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MBTA: ‘No evidence’ that infrastructure caused Green Line crash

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MBTA: ‘No evidence’ that infrastructure caused Green Line crash

According to MBTA General Manager Steve Poftak, investigators have discovered “no evidence” that vehicle or infrastructure concerns played a role in a Wednesday night accident between two Green Line trains and are looking into probable human errors, but have not to determine the cause of the incident.

Blue Line trains resumed service to Government Center shortly before 2 p.m. on Thursday, after numerous downtown Boston stops were offline during the morning rush to allow personnel to put the trains back on the rails and execute repair work. Trolleys restored to the Green Line between North Station and Park Street about the same time, albeit with delays.

Poftak, who maintained the T is safe and that he and his family travel it often after yet another incident, told reporters that the agency “made sure the tracks were thoroughly inspected” before resuming subway service.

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“We have no information to imply that there was a problem with the trucks or the train infrastructure, including the track,” Poftak added.

Human error is “one of the variables that we are looking at,” according to GM, who also stated that the inquiry into the crash’s cause is still ongoing.

“I’m hesitant to come to any conclusions. I’ve seen cases in the past where, after all the facts are revealed, what you thought was obvious isn’t, but that’s one of the things we’re paying particular attention to right now “Human mistake, according to Poftak.

A Green Line train carrying 20 to 25 passengers moving westbound near Government Center station collided with another train carrying only two T operators merging onto the rails to commence service around 9:20 p.m. Wednesday.

Train drivers in that location are told when they can go by signals in normal conditions, according to Poftak. Investigators have “not found any indication currently that the signals were operating illegally,” according to Poftak, as of Thursday afternoon.

All four drivers involved in the accident were placed on paid administrative leave, which is customary protocol, according to Poftak. According to him, the train operator who collided with the other train had no safety or regulatory breaches on their MBTA record.

“That is part of the investigation,” Poftak said when asked how fast the trains were moving at the time they crashed.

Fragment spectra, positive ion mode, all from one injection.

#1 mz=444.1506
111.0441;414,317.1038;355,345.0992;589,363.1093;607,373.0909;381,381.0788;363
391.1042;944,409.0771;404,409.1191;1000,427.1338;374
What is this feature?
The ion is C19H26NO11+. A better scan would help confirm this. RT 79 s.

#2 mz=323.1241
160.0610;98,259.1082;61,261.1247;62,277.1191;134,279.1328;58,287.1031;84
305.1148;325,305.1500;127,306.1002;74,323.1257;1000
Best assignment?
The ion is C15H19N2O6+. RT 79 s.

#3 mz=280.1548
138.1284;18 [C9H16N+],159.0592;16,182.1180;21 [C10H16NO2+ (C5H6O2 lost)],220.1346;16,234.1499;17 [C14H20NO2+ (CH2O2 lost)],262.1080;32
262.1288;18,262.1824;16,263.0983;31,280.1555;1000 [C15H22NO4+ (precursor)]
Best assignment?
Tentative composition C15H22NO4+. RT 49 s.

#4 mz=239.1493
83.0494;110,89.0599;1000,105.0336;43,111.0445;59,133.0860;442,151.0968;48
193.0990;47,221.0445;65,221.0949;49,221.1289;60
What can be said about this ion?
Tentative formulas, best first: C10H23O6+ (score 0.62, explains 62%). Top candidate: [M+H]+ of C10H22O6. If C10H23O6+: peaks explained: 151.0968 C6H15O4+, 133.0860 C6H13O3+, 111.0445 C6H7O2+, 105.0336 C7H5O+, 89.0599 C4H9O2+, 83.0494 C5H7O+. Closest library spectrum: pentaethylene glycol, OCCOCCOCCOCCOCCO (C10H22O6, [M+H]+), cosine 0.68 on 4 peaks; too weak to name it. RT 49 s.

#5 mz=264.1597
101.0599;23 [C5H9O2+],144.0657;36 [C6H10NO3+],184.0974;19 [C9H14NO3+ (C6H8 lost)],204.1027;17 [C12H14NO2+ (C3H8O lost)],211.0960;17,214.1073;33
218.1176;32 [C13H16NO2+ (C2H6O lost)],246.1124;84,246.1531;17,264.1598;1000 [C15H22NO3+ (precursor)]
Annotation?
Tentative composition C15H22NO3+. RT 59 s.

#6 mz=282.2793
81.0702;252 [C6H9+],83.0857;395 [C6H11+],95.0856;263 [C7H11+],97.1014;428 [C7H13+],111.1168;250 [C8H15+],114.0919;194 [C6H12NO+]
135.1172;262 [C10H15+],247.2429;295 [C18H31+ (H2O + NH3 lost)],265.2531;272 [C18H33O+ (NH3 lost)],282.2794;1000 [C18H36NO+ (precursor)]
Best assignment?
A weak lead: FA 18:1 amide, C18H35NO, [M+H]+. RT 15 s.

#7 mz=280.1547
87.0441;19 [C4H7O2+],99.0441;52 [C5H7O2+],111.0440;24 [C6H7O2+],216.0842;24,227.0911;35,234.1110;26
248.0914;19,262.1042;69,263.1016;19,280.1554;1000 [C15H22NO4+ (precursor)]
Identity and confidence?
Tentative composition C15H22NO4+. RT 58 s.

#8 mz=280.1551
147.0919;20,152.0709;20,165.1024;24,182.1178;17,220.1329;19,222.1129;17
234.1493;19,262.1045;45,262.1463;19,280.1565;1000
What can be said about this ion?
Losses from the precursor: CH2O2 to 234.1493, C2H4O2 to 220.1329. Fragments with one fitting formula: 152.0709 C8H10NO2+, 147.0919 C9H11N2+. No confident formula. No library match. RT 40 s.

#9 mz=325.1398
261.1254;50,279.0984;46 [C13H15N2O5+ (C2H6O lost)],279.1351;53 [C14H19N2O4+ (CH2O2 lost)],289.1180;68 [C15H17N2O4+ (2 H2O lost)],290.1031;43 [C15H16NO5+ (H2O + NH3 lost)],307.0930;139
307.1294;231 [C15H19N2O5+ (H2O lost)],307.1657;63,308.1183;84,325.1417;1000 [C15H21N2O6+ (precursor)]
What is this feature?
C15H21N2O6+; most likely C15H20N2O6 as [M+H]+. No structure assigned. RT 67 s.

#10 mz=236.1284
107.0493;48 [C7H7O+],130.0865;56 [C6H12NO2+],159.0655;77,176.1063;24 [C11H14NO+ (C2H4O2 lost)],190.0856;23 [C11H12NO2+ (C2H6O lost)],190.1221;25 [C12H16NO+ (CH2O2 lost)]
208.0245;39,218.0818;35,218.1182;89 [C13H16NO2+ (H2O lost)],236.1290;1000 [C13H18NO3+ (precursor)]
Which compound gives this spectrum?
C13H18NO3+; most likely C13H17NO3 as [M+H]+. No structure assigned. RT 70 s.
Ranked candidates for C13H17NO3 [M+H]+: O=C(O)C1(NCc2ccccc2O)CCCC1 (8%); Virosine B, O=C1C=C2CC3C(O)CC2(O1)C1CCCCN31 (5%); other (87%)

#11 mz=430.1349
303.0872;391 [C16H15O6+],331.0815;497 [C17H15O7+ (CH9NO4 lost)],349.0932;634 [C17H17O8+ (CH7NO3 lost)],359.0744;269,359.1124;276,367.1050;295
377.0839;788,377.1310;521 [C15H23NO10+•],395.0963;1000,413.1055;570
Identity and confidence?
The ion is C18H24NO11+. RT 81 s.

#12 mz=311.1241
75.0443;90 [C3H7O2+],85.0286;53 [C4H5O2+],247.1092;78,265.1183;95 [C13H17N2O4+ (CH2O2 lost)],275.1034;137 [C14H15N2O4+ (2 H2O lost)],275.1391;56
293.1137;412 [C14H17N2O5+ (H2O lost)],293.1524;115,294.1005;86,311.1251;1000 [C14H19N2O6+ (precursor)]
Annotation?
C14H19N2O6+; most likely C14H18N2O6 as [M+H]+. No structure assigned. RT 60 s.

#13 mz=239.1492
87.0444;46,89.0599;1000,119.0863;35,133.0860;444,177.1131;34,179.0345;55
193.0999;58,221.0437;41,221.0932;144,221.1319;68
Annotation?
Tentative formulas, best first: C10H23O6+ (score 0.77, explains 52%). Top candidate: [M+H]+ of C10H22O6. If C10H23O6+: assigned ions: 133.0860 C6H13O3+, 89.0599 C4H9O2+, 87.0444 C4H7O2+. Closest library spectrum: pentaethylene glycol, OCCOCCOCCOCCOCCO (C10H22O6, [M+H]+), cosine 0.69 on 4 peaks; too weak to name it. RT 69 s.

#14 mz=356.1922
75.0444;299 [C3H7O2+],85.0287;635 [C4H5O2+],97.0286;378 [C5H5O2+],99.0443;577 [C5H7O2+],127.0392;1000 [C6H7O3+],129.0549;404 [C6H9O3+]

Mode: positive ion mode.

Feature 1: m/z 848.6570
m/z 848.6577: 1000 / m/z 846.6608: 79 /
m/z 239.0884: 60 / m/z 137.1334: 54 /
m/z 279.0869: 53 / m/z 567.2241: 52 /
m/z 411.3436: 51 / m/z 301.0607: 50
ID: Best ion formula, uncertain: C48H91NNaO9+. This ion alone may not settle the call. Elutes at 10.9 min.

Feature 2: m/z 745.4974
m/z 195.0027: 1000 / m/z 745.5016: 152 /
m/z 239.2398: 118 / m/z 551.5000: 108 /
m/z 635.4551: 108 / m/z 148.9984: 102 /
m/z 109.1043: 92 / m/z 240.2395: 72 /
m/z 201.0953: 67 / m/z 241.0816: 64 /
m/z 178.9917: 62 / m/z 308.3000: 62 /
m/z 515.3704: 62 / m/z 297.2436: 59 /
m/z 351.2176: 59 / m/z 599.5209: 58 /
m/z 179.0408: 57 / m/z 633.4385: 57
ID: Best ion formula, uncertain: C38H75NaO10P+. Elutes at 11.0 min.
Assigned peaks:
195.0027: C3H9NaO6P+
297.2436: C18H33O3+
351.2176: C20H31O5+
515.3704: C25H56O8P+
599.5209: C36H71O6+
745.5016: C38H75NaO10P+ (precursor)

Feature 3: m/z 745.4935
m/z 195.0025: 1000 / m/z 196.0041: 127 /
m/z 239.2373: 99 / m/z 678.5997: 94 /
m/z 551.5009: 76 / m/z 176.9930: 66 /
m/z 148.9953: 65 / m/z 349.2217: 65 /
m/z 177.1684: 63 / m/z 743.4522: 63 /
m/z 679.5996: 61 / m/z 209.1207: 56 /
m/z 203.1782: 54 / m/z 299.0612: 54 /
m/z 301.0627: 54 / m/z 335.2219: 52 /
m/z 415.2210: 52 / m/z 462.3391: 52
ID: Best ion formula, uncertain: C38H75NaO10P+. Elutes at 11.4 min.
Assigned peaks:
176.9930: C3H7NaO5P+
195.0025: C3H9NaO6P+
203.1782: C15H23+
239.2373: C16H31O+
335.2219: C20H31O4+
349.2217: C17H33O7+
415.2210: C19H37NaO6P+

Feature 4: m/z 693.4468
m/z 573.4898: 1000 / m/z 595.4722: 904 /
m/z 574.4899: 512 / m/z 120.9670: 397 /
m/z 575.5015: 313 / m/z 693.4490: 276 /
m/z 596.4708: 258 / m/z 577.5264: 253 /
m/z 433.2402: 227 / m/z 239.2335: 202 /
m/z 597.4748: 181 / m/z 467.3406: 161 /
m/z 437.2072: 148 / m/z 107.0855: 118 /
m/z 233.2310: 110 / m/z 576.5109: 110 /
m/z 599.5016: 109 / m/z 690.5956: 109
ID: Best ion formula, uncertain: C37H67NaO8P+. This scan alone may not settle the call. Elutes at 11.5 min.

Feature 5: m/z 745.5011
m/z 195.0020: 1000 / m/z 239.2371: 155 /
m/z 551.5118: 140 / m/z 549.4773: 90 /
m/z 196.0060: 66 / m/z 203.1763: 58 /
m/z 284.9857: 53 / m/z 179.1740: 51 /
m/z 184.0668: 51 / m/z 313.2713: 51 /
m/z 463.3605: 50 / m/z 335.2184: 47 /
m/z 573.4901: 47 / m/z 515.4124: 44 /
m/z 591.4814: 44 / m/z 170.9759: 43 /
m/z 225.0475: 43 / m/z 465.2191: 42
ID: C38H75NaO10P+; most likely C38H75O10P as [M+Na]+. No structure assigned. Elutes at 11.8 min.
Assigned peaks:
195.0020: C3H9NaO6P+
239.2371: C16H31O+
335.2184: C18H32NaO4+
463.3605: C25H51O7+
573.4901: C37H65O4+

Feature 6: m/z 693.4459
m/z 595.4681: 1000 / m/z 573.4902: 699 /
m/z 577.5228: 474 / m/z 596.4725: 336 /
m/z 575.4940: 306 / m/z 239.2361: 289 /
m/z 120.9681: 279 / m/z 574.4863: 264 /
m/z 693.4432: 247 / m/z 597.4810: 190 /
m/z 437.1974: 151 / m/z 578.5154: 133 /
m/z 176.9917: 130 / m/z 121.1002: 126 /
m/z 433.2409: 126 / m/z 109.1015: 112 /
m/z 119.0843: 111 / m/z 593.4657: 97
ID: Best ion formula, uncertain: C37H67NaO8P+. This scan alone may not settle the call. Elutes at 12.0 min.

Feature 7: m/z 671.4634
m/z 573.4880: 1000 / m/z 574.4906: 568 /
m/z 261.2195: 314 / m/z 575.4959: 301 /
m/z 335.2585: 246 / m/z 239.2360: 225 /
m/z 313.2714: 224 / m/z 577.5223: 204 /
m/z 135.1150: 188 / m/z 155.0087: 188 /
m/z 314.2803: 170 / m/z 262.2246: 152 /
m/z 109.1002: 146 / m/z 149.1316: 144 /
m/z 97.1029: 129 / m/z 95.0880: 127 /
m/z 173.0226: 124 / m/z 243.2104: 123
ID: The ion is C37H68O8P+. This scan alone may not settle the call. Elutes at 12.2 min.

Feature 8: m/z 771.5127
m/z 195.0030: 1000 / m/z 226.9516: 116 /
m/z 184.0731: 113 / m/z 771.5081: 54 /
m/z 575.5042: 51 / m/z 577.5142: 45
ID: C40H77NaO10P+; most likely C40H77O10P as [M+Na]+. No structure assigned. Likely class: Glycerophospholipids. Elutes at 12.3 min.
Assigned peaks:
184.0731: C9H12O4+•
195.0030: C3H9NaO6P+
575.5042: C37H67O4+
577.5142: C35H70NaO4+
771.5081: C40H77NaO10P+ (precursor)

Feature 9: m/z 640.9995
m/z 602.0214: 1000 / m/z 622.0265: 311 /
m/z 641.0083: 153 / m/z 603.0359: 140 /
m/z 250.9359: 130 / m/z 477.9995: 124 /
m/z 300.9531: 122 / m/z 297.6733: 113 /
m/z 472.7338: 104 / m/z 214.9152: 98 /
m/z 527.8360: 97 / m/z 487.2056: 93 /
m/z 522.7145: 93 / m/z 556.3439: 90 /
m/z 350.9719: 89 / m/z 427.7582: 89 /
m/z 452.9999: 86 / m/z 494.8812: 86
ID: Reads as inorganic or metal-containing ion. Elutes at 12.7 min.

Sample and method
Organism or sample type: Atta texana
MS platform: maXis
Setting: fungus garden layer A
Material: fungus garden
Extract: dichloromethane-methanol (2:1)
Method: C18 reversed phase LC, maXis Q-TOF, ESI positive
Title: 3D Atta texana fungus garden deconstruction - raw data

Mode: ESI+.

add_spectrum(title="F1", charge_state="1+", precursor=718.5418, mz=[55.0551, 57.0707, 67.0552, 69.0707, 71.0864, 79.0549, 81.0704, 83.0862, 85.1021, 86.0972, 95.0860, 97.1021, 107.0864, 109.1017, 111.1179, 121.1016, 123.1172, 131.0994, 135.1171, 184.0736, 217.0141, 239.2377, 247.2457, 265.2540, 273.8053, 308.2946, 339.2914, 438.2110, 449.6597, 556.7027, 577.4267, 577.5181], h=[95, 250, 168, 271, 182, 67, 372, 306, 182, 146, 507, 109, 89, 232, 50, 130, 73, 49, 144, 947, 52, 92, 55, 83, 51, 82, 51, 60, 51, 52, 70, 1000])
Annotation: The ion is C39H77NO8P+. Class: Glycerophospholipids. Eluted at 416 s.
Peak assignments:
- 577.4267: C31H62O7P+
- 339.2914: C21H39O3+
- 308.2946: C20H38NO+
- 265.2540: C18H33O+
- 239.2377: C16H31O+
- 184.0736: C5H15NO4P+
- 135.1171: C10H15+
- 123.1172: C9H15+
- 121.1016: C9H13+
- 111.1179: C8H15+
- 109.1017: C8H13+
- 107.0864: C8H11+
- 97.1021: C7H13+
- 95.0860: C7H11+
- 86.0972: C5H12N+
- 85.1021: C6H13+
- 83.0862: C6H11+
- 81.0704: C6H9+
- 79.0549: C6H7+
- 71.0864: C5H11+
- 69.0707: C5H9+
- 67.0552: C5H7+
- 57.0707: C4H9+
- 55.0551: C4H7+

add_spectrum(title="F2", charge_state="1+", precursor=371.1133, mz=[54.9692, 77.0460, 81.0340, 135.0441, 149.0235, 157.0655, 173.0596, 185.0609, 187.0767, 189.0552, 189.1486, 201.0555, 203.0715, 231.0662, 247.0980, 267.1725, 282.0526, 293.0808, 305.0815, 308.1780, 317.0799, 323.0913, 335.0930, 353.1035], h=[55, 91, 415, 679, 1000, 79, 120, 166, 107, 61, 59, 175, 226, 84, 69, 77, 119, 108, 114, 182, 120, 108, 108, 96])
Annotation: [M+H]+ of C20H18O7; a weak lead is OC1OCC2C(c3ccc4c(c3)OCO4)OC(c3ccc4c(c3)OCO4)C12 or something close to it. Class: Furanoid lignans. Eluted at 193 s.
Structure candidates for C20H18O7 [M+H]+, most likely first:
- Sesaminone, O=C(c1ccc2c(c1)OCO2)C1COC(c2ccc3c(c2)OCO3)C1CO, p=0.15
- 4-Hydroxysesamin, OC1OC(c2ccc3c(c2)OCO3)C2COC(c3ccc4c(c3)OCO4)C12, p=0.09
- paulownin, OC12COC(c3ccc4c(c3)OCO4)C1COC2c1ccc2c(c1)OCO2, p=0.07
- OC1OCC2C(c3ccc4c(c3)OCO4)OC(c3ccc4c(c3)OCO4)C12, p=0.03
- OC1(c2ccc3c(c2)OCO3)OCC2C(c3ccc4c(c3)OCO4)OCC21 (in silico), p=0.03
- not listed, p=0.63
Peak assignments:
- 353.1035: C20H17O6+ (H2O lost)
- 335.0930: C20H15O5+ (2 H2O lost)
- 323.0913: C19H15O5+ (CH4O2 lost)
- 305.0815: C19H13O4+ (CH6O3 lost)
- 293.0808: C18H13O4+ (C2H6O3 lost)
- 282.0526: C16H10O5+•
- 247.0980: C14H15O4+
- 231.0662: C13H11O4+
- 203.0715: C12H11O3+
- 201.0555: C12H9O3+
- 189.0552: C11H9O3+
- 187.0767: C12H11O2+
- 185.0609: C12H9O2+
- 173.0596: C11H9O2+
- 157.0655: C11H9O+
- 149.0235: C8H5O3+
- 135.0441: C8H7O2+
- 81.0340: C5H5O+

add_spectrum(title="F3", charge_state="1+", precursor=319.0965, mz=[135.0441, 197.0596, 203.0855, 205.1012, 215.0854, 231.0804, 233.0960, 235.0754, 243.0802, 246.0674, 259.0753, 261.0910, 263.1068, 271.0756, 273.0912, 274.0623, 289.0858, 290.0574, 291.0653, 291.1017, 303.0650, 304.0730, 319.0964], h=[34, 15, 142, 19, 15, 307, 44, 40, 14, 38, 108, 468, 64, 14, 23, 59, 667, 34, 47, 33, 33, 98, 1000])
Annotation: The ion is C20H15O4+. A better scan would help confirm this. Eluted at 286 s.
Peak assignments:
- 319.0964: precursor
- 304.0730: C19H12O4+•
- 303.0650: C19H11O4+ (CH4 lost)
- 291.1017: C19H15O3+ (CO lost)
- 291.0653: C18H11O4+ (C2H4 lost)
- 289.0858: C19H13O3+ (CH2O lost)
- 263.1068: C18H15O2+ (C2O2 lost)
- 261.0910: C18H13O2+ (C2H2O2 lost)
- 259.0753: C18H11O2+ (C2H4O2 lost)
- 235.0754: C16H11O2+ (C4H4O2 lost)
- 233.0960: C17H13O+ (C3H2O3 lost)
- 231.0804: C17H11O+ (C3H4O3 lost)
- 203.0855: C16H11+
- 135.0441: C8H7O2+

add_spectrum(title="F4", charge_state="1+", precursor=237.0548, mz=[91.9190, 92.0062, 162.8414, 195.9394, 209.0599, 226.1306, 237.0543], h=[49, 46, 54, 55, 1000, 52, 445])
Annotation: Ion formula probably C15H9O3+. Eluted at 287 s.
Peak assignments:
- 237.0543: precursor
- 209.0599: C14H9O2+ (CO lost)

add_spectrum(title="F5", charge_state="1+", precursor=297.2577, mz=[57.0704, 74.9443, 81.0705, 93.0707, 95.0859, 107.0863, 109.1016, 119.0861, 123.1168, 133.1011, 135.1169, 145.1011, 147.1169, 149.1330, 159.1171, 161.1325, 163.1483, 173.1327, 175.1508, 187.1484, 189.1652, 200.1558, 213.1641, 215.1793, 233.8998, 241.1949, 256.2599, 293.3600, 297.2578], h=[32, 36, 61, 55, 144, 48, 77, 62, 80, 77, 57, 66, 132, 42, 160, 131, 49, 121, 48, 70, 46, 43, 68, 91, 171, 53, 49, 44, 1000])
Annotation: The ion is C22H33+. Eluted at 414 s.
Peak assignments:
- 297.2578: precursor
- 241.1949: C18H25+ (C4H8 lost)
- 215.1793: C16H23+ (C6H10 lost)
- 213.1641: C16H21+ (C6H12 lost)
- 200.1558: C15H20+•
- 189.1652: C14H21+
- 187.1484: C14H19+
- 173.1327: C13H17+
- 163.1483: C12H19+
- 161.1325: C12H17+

Both trains came to a halt. There were no injuries among the passengers, but all four drivers — two each train — were sent to Massachusetts General Hospital.

“None of them were critically harmed,” Poftak added, adding that the drivers all walked off the trains themselves. Three of the patients have now been discharged from the hospital. He refused to say what their injuries were, citing legal constraints on disclosure.

Six weeks ago, the Federal Transit Administration initiated a virtually unprecedented investigation into the T’s safety, triggered by a string of incidents that prompted one FTA official to describe the regulatory agency as “very concerned about the ongoing safety issues.”

“I understand how upsetting these situations are,” Poftak remarked on Thursday. “It disturbs no one more than those of us who work at the T and are dedicated to maintaining the system as secure as possible. I continue to believe that the MBTA is a safe mode of transportation. My family and I use the T on a regular basis.”

Last summer, on the B Branch, a Green Line trolley allegedly travelling three times the speed limit collided with another trolley from behind, injuring 27 people. Rachael Rollins, the then-Suffolk County District Attorney, opened a criminal investigation into the T.

Federal regulators first advised that the MBTA put anti-collision technology on the Green Line as an added layer of protection more than a decade ago, but the MBTA has yet to do so. Following the incident last summer, T officials sought to accelerate the timeframe by a year, aiming to have the Green Line Train Protection Project operational by 2023.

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